number: it is a duplicate; the USF library has
another copy of this edition. Copy 2 would fetch
a lot at auction. The book was purchased with
funds provided for this purpose by William
Monihan's mother and father, early in his career
at USF Librarian &#150; but Father Bill's parents are
long dead, as is Father Bill....) [A low blow,
but look what we're dealing with....]

I have been following the rare book world with
some attention since the late 1960s, but I cannot
remember another occasion in the United States
where valuable items were removed from a
university library's special collections and sold
secretly, without at least some sort of prior
discussion within the community affected by the
sales. The USF's actions are causing many donors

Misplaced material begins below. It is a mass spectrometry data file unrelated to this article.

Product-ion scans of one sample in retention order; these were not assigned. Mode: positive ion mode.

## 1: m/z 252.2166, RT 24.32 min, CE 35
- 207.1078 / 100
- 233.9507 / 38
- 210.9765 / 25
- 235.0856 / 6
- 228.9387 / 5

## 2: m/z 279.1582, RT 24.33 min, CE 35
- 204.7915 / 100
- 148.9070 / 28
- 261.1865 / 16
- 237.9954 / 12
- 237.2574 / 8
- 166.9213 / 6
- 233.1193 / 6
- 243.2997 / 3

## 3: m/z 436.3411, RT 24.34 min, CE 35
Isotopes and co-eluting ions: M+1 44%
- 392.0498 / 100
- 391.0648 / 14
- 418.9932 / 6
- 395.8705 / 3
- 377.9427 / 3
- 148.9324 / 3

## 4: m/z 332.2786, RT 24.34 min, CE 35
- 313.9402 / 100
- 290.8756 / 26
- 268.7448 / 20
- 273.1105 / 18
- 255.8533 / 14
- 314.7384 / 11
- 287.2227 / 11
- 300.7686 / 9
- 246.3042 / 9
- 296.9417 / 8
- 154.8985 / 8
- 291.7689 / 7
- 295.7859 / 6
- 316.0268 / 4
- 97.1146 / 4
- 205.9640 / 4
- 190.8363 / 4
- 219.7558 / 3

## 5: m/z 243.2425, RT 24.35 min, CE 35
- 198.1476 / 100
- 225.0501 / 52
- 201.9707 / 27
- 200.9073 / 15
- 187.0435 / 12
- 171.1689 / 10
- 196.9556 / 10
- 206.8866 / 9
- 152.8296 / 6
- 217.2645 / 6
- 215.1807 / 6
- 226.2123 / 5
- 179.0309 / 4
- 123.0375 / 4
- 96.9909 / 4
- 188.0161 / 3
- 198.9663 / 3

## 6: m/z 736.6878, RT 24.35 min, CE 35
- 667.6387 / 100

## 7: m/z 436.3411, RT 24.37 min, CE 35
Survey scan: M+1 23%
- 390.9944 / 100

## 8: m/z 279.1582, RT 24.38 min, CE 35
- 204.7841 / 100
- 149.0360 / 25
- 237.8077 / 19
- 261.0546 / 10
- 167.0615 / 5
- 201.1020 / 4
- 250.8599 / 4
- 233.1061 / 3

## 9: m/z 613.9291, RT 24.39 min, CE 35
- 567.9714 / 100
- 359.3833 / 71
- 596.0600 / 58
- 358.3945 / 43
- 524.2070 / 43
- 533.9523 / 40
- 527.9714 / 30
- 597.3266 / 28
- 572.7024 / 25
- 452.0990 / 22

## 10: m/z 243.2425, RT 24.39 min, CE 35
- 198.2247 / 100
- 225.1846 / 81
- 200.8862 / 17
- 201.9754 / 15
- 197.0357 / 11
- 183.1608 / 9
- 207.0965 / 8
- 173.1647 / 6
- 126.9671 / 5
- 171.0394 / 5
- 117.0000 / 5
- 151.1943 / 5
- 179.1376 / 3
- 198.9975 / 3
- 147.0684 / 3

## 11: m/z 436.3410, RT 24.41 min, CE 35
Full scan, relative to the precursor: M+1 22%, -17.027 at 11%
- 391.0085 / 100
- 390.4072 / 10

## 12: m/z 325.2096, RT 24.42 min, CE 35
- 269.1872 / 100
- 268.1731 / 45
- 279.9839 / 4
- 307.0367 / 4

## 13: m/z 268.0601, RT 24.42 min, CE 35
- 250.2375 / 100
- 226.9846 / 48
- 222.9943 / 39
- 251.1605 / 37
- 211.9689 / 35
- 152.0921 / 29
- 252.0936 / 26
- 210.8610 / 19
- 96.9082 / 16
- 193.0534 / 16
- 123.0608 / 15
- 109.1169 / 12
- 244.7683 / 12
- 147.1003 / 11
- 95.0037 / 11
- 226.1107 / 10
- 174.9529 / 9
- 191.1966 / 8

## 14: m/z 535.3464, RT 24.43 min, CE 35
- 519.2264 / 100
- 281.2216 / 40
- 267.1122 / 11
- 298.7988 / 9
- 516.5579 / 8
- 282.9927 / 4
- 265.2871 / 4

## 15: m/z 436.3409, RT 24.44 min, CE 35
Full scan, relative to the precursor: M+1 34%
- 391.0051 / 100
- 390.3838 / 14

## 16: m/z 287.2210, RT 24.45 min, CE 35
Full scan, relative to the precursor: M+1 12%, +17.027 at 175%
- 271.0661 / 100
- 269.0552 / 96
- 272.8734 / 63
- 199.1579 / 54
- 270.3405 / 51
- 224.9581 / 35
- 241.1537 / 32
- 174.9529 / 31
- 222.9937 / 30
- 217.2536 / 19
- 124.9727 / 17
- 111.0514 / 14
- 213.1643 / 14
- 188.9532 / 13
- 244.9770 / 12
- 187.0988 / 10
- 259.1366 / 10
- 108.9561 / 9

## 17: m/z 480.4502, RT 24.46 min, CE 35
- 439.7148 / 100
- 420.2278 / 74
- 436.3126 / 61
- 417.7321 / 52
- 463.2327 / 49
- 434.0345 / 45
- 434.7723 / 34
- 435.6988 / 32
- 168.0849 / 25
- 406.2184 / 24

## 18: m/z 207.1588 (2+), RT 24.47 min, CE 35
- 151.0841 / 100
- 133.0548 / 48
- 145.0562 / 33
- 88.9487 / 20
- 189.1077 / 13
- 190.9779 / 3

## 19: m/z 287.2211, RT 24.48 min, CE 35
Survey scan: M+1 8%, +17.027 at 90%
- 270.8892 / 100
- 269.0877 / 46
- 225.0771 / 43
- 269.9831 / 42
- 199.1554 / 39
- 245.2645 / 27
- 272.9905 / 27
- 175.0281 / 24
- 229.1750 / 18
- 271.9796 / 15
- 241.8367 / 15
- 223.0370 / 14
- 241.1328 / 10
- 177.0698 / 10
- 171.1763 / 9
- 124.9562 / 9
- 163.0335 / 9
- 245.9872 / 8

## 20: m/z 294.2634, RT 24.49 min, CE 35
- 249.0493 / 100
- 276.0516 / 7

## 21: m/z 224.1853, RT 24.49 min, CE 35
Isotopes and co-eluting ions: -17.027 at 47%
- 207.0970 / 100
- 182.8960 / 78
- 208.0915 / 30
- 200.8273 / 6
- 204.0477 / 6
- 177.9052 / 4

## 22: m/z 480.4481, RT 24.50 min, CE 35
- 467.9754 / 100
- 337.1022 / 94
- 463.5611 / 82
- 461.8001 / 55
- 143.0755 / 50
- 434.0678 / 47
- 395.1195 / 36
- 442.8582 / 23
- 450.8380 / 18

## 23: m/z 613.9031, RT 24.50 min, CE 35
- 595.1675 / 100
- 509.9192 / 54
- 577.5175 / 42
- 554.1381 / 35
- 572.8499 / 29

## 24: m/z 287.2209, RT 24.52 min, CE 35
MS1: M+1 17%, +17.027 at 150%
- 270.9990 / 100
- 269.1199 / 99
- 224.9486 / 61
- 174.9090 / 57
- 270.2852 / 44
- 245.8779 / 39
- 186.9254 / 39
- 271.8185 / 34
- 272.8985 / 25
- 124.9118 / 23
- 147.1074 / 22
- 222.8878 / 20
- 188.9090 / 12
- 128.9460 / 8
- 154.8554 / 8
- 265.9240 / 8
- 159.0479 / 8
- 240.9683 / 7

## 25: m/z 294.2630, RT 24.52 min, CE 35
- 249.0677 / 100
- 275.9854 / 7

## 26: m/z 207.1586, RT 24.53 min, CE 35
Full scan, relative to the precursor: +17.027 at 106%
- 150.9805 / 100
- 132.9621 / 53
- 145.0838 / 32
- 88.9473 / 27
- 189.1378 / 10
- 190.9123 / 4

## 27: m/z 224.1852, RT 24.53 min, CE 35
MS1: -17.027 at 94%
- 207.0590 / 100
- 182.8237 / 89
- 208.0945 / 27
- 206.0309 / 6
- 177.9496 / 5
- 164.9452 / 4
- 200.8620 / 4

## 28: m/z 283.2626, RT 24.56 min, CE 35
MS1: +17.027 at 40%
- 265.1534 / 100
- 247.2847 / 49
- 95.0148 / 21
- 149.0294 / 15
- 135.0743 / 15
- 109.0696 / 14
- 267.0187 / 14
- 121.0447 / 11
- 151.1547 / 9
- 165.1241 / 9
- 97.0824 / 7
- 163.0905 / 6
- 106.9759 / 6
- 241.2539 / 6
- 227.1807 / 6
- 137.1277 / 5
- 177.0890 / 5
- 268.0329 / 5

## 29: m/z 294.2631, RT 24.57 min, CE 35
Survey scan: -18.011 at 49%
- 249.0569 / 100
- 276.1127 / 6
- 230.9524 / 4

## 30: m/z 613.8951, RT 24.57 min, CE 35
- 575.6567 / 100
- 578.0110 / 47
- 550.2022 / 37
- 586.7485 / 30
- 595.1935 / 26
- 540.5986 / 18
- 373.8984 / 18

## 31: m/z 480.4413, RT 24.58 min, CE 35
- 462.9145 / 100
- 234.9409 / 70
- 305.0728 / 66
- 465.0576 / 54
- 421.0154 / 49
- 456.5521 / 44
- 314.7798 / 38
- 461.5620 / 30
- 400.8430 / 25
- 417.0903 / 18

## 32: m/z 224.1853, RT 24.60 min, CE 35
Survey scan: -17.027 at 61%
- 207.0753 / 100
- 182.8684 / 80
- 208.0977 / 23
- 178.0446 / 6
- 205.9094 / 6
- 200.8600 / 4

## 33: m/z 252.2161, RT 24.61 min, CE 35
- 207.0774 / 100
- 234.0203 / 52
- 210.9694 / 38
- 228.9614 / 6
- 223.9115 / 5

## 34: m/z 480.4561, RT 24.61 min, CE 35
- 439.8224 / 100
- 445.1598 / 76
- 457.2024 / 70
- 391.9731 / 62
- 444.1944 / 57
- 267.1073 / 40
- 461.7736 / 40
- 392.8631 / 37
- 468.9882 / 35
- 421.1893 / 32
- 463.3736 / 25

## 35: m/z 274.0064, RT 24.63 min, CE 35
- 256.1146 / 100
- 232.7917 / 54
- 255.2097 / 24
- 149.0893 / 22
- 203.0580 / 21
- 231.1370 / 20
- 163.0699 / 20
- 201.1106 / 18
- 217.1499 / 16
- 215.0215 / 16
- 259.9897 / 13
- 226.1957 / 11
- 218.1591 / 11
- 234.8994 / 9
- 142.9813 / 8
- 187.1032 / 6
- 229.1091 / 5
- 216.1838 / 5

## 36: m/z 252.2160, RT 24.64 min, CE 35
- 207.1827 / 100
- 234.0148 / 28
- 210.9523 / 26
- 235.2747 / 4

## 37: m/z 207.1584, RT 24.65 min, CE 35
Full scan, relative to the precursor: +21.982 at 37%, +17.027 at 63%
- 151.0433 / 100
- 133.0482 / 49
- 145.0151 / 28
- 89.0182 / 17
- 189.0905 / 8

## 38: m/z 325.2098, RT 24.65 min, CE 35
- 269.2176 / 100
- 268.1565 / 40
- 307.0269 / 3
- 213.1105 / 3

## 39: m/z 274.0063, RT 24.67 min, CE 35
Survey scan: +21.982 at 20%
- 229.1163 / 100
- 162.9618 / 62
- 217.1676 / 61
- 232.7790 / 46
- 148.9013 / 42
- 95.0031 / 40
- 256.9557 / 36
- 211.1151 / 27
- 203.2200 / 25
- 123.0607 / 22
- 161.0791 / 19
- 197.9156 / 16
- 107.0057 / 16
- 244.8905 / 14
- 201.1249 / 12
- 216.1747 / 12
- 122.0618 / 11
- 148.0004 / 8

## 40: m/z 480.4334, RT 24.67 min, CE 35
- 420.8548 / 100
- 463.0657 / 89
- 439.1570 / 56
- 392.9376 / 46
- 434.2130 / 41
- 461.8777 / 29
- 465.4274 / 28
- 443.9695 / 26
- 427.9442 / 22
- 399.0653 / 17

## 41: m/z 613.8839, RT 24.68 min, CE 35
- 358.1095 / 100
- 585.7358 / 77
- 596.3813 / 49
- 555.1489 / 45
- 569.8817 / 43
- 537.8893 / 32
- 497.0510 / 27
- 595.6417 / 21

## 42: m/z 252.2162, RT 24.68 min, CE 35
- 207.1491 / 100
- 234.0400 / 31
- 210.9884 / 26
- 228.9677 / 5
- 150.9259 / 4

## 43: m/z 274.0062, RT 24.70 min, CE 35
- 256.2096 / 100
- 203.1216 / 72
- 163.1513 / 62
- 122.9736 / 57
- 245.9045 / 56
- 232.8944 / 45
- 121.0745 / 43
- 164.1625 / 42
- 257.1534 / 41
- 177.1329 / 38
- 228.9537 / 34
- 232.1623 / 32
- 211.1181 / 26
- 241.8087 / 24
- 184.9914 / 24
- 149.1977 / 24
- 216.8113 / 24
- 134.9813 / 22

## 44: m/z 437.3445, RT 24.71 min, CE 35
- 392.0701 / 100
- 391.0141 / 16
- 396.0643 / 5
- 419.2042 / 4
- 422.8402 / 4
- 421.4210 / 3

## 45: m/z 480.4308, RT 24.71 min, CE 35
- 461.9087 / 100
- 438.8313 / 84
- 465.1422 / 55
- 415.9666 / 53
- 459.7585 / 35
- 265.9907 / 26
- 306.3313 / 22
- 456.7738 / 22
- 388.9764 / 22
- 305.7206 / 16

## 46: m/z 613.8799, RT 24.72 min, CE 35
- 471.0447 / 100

(and potential donors) of books and other
valuable property -- far beyond the USF community
-- to rethink about the terms of their
institutional donations (or proposed donations).
I think we're going to start seeing a significant
change in the language used in deeds of gift, along these lines:
If at any time in the future the University of X
no longer wishes to, or is no longer able to, to
serve as the custodian of my gift, then I direct
that it should be sold at auction for the benefit
of the SPCA [or some other charity].
We've not heard the end of this one.

Terry Belanger
University Professor, Honorary Curator of Special Collections
Director, Rare Bk School : University of Virginia
Rare Book School : PO 400103 : Charlottesville, VA 22904-4103
Email belanger@virginia.edu : Phone 434-924-8851 : Fax 434-924-8824
URL < http://www.rarebookschool.org>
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for contact information etc. concerning hck (Heinrich C. Kuhn): see http://www.phil-hum-ren.uni-muenchen.de/php/Kuhn/